Sunday, July 11, 2010

REVIEW: The Hong Kong International Chamber Music Festival Gala



"The gala opening night concert was well attended but present was of a certain type of audience that would applaud in between movements. It just shows that this type of program is indeed gaining new listeners… cough…"


A significant portion of the above paragraph was edited out by TIME-OUT magazine, and I wonder why. I should really ask...




The audience number was very decent and my suspicion is that it was filled up with tickets given away by sponsors. Mind you, there is nothing wrong with that. Classical music in Hong Kong does need a lot of sponsorships as there are just not enough people who are willing to pay expensive tickets to cover the costs. If only 5% of the tickets given away could generate a purchase to a classical music concert in the future, that would be good enough!


Anyway, here's the review I wrote for the Time-Out Hong Kong online version. The Hong Kong International Chamber Music Festival had its gala opening night concert on the 7th of July at the City Hall Concert Hall. To read the review, kindly follow the link below.

http://www.timeout.com.hk/music/features/35408/review-hkicmf-gala-opening-night-concert.html


4 out of 6

City Hall Wednesday July 7

The Hong Kong International Chamber Music Festival is definitely a welcome addition to the Hong Kong classical music scene, and it opened with a well-attended gala opening night.

The evening opened with Haydn’s String Quartet, Op.64, No. 5 (the “Lark”), performed by the New Helsinki Quartet. The playing was mechanically excellent. Despite generally brisk tempi, the piece sounded heavy and standard.

The tide turned immediately with Schumann’s Adagio & Allegro in A flat Major Op.70, performed by Trey Lee (cello) and Peter Jablonski (piano). Originally written for horn and piano, the intimate and incisive performance by Lee and Jablonski has convinced me that bowing is definitely better than blowing.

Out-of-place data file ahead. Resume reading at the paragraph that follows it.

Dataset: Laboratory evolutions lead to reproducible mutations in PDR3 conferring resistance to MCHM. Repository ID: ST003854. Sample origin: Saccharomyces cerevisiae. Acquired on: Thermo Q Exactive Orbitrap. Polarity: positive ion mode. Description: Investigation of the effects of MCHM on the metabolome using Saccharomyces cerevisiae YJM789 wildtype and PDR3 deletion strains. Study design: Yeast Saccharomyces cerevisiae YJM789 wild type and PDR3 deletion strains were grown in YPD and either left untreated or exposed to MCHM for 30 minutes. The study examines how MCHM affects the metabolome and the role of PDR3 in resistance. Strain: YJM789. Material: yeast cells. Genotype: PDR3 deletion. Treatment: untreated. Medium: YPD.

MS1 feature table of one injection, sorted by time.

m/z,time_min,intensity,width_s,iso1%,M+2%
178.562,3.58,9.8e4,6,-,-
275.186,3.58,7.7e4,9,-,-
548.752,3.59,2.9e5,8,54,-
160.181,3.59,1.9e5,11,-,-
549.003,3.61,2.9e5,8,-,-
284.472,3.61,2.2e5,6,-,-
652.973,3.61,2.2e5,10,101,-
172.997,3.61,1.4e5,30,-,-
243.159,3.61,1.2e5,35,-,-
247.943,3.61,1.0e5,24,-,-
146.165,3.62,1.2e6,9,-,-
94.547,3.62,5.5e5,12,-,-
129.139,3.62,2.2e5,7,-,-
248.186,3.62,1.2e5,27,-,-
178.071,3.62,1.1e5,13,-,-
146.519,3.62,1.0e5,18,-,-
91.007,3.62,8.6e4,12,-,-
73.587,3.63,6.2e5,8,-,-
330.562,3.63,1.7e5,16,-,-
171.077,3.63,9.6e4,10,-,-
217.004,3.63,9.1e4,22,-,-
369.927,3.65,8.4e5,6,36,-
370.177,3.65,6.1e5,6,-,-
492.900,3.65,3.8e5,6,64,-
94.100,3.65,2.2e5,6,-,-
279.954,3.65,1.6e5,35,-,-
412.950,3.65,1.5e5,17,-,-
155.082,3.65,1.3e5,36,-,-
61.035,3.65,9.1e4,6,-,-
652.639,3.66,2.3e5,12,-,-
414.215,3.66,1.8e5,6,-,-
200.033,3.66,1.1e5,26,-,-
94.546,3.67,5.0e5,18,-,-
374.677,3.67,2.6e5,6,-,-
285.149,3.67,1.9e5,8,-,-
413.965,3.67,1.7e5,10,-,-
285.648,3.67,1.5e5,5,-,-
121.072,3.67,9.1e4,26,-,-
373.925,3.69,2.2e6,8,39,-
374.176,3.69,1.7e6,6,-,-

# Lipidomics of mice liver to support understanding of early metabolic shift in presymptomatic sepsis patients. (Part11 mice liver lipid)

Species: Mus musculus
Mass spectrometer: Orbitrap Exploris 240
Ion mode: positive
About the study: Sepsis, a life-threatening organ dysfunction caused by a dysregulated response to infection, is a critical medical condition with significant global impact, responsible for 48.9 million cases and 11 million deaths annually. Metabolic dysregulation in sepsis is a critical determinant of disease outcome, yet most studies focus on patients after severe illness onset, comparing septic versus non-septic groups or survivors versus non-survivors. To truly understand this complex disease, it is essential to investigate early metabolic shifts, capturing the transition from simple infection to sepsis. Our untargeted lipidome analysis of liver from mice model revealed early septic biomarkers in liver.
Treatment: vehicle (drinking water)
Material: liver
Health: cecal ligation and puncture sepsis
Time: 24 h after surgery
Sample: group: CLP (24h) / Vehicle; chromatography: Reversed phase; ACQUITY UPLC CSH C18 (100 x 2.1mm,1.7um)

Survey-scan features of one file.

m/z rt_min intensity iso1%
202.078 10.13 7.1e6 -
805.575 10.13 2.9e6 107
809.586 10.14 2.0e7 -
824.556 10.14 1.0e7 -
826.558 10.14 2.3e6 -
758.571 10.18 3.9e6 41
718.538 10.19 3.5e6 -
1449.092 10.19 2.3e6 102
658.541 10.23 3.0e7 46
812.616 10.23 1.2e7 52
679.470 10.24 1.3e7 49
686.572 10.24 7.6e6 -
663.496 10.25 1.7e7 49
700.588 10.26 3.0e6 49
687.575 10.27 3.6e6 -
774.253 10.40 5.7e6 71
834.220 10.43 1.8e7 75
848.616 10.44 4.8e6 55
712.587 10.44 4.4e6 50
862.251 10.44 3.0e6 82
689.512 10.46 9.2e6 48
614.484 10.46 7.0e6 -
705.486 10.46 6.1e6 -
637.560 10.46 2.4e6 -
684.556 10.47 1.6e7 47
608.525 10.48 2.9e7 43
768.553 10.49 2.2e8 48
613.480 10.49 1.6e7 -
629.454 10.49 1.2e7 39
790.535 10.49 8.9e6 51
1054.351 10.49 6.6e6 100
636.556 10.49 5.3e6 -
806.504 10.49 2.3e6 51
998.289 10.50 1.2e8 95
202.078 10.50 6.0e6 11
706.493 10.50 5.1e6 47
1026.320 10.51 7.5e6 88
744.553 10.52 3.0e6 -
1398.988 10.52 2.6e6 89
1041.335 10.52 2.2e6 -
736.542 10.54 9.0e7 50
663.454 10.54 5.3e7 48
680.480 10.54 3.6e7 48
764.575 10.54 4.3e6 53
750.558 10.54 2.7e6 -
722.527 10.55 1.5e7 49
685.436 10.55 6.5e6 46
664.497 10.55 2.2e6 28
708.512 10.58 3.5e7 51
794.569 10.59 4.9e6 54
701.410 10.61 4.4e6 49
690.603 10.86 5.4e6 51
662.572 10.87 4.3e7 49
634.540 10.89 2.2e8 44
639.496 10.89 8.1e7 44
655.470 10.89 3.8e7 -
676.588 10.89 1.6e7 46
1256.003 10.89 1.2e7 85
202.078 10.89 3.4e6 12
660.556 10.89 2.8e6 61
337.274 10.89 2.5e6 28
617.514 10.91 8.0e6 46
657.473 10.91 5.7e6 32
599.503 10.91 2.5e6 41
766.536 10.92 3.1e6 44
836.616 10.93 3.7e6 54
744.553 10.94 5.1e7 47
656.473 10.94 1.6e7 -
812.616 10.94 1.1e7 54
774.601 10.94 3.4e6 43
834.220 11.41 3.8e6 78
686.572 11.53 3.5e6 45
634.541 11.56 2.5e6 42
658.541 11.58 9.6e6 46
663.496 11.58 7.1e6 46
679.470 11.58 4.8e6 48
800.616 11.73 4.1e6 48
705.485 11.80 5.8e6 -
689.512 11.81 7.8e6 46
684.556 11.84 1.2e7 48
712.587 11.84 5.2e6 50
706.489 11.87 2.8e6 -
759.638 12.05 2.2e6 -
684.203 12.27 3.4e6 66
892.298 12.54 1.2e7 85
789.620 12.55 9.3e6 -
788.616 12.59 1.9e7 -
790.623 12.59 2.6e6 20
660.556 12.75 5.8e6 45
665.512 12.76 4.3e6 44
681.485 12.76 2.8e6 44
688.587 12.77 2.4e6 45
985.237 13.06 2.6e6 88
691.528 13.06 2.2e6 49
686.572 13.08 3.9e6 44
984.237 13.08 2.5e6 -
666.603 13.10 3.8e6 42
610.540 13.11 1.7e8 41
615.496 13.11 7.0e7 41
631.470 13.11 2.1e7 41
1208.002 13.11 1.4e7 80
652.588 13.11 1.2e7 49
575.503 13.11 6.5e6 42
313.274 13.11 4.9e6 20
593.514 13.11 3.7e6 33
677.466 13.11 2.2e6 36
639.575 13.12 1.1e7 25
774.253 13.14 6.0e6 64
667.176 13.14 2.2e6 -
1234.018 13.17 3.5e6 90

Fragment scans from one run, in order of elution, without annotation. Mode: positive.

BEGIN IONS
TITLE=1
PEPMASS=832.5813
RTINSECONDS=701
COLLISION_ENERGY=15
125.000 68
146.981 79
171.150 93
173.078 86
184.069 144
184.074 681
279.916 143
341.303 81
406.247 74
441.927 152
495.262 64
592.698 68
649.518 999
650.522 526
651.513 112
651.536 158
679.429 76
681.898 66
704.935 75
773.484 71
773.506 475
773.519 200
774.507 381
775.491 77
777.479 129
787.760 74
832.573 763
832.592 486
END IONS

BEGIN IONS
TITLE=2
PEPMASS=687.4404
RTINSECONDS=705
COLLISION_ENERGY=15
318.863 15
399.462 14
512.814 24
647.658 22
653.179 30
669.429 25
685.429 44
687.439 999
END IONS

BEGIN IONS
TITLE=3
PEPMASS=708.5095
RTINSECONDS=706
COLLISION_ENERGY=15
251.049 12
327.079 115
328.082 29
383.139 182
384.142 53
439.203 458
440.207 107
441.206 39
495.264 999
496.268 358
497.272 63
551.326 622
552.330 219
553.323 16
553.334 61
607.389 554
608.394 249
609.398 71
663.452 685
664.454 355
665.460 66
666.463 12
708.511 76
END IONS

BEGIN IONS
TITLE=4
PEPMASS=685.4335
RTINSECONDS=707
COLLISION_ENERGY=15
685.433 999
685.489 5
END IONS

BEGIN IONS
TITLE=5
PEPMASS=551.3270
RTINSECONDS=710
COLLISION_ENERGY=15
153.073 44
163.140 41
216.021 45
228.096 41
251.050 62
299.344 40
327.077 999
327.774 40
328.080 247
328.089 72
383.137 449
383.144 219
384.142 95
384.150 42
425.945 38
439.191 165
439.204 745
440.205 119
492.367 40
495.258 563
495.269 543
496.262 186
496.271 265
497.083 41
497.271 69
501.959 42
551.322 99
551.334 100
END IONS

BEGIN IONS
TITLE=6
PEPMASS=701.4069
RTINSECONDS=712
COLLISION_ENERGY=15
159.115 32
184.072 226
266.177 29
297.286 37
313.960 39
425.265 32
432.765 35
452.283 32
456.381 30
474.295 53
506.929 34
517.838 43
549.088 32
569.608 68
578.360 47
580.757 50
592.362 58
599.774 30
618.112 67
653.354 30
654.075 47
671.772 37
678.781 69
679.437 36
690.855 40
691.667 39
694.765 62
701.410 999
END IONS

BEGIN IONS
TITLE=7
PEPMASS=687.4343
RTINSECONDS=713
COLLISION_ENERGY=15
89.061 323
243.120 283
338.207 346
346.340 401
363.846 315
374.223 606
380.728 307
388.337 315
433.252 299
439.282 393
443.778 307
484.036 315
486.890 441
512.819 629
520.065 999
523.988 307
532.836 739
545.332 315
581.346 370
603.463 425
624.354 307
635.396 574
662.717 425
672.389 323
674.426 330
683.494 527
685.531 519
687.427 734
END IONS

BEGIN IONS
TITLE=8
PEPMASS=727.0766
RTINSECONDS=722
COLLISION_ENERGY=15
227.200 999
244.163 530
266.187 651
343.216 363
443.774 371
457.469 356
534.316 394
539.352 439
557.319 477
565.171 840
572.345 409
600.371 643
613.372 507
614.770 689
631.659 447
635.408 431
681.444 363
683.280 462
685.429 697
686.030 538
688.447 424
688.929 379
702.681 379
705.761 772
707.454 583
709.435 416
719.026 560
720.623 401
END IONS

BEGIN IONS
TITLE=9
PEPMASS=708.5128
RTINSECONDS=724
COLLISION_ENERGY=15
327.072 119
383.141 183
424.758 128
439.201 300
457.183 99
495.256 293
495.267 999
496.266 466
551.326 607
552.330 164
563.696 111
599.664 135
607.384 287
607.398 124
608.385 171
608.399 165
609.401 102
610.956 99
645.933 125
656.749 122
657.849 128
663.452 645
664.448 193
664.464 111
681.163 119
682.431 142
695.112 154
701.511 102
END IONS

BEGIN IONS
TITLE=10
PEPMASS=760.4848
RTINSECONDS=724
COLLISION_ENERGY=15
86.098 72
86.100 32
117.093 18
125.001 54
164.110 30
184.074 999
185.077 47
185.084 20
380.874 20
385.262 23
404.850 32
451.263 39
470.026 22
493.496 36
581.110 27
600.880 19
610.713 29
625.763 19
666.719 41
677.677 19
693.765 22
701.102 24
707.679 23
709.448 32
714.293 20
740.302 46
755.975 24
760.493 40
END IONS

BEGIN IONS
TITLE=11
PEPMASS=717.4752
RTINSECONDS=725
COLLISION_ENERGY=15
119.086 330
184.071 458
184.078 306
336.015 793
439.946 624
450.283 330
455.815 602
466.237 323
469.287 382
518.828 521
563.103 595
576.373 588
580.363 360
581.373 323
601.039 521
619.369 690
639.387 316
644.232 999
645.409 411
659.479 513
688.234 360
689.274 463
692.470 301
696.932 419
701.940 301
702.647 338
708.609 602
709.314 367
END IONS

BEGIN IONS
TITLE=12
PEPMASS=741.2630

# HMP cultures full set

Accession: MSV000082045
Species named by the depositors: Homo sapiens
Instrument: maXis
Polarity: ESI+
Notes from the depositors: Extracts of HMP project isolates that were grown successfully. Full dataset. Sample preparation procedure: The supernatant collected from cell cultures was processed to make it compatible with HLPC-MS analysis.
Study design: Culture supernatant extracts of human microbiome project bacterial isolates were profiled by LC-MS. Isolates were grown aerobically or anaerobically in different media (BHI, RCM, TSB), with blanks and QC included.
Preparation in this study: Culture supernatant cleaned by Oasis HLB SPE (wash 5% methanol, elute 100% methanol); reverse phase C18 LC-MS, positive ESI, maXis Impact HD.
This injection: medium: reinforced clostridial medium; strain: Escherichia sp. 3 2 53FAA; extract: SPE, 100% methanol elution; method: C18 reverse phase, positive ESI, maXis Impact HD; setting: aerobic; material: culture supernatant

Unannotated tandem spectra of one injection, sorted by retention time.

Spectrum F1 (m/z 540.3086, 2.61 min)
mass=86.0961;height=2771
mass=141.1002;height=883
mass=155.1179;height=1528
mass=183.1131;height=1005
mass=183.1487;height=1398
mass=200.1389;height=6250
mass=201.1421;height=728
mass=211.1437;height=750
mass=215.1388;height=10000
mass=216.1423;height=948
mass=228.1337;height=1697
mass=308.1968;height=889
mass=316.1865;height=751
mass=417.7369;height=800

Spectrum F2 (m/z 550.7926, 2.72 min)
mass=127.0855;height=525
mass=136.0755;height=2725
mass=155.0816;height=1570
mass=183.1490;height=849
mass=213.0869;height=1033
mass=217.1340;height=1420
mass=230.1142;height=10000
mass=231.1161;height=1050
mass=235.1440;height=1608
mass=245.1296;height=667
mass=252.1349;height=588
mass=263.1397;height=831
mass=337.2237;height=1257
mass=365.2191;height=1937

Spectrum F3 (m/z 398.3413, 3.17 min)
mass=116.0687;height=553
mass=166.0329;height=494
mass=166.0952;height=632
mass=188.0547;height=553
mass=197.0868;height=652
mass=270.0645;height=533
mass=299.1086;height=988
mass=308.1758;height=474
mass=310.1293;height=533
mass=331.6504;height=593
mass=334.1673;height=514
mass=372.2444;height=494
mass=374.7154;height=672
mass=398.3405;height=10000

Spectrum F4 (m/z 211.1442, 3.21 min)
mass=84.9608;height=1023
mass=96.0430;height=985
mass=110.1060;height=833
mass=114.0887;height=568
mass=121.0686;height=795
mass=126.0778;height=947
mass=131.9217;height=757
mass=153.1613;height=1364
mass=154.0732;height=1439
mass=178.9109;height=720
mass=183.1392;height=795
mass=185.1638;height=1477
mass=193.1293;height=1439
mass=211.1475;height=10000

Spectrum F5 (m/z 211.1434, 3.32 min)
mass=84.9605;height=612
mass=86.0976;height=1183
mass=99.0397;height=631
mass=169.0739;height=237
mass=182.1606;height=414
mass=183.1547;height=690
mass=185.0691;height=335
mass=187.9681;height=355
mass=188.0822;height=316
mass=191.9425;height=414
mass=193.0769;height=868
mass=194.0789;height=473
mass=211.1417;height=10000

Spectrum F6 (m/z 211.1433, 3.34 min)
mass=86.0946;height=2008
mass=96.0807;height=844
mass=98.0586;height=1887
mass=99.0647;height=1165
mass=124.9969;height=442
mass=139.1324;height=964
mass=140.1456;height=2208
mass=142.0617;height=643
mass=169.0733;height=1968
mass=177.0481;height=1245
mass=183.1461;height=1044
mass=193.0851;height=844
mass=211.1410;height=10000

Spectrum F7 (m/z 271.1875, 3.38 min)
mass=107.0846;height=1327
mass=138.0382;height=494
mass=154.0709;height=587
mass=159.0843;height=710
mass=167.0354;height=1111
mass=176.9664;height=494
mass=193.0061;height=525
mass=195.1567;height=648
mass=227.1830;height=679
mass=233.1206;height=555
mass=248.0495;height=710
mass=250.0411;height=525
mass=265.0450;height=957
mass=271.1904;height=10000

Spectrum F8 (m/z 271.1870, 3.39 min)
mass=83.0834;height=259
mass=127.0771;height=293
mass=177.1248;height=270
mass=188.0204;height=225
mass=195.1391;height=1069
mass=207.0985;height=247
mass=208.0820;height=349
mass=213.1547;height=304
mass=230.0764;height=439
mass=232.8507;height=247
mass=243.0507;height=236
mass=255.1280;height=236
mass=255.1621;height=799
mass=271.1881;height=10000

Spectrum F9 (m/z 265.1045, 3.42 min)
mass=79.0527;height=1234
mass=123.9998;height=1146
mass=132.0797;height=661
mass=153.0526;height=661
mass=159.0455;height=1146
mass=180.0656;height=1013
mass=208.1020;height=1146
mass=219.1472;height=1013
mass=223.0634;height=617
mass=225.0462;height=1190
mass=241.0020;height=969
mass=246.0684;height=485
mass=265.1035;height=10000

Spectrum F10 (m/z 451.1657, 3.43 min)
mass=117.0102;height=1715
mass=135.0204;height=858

Ending the first half of the concert was Glinka’s Grand Sextet in E flat Major, a relatively less heard and recorded piece. While the music may not be recognisably Glinka, it is a fresh and melodious work by a talented young composer who was just simply enjoying himself. It received a performance that mirrored sincere enjoyment from the musicians. Colleen Lee, on the piano, provided a tongue-in-cheek and solid base for the rest to build on.

After the interval came Mendelssohn’s Octet in E flat Major, Op. 20. The dazzling performance of the Octet is exactly why I go to live concerts. The music-making was very 'of-the-moment' and the sense of risk was spontaneously perceptible.

The exquisitely crafted contrasts of the first and second subjects of the first movement were explored and mined by the double quartet with great care and distinction, while textures were clear throughout.

Dan Zhu (violin), playing some of the most exposed and beautiful lines, performed with power and poetry. Together with him were Grzegorz Kotow (violin), Andrew Ling (viola), Trey lee (cello) and the New Helsinki Quartet, who all played excellently and their virtuosity was never self-absorbed.

Satoshi Kyo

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